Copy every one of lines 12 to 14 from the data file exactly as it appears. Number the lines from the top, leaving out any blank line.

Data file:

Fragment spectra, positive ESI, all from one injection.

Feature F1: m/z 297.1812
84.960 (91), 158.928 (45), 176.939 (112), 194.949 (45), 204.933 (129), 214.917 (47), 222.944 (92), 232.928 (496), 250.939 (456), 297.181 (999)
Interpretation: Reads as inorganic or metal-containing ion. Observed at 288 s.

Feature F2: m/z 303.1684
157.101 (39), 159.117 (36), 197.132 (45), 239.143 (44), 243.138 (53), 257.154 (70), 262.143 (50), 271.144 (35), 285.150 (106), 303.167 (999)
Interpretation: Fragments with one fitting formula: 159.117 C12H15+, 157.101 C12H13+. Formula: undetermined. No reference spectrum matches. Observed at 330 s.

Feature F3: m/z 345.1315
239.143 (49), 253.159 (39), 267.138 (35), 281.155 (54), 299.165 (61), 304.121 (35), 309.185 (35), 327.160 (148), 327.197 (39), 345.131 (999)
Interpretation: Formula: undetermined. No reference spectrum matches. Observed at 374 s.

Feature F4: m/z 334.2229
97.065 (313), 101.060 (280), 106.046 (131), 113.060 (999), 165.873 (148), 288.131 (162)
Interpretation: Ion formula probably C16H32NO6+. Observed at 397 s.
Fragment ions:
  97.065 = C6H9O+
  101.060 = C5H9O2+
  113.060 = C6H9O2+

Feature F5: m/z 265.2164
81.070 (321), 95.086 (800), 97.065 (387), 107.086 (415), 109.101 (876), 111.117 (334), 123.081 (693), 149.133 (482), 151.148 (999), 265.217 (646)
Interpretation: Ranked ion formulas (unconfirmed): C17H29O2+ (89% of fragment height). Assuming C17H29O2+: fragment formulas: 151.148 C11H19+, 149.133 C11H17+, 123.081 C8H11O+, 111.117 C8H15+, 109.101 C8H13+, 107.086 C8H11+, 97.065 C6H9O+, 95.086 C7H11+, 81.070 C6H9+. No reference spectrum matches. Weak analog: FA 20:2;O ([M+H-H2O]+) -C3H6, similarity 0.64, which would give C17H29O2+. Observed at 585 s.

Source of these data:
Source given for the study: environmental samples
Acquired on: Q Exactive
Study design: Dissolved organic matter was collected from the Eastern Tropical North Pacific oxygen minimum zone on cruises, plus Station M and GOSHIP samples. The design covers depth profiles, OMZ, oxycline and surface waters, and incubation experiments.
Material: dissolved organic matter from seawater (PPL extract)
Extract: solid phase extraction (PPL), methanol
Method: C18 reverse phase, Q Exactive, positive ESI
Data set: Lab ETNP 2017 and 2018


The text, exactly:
97.065 (313), 101.060 (280), 106.046 (131), 113.060 (999), 165.873 (148), 288.131 (162)
Interpretation: Ion formula probably C16H32NO6+. Observed at 397 s.
Fragment ions: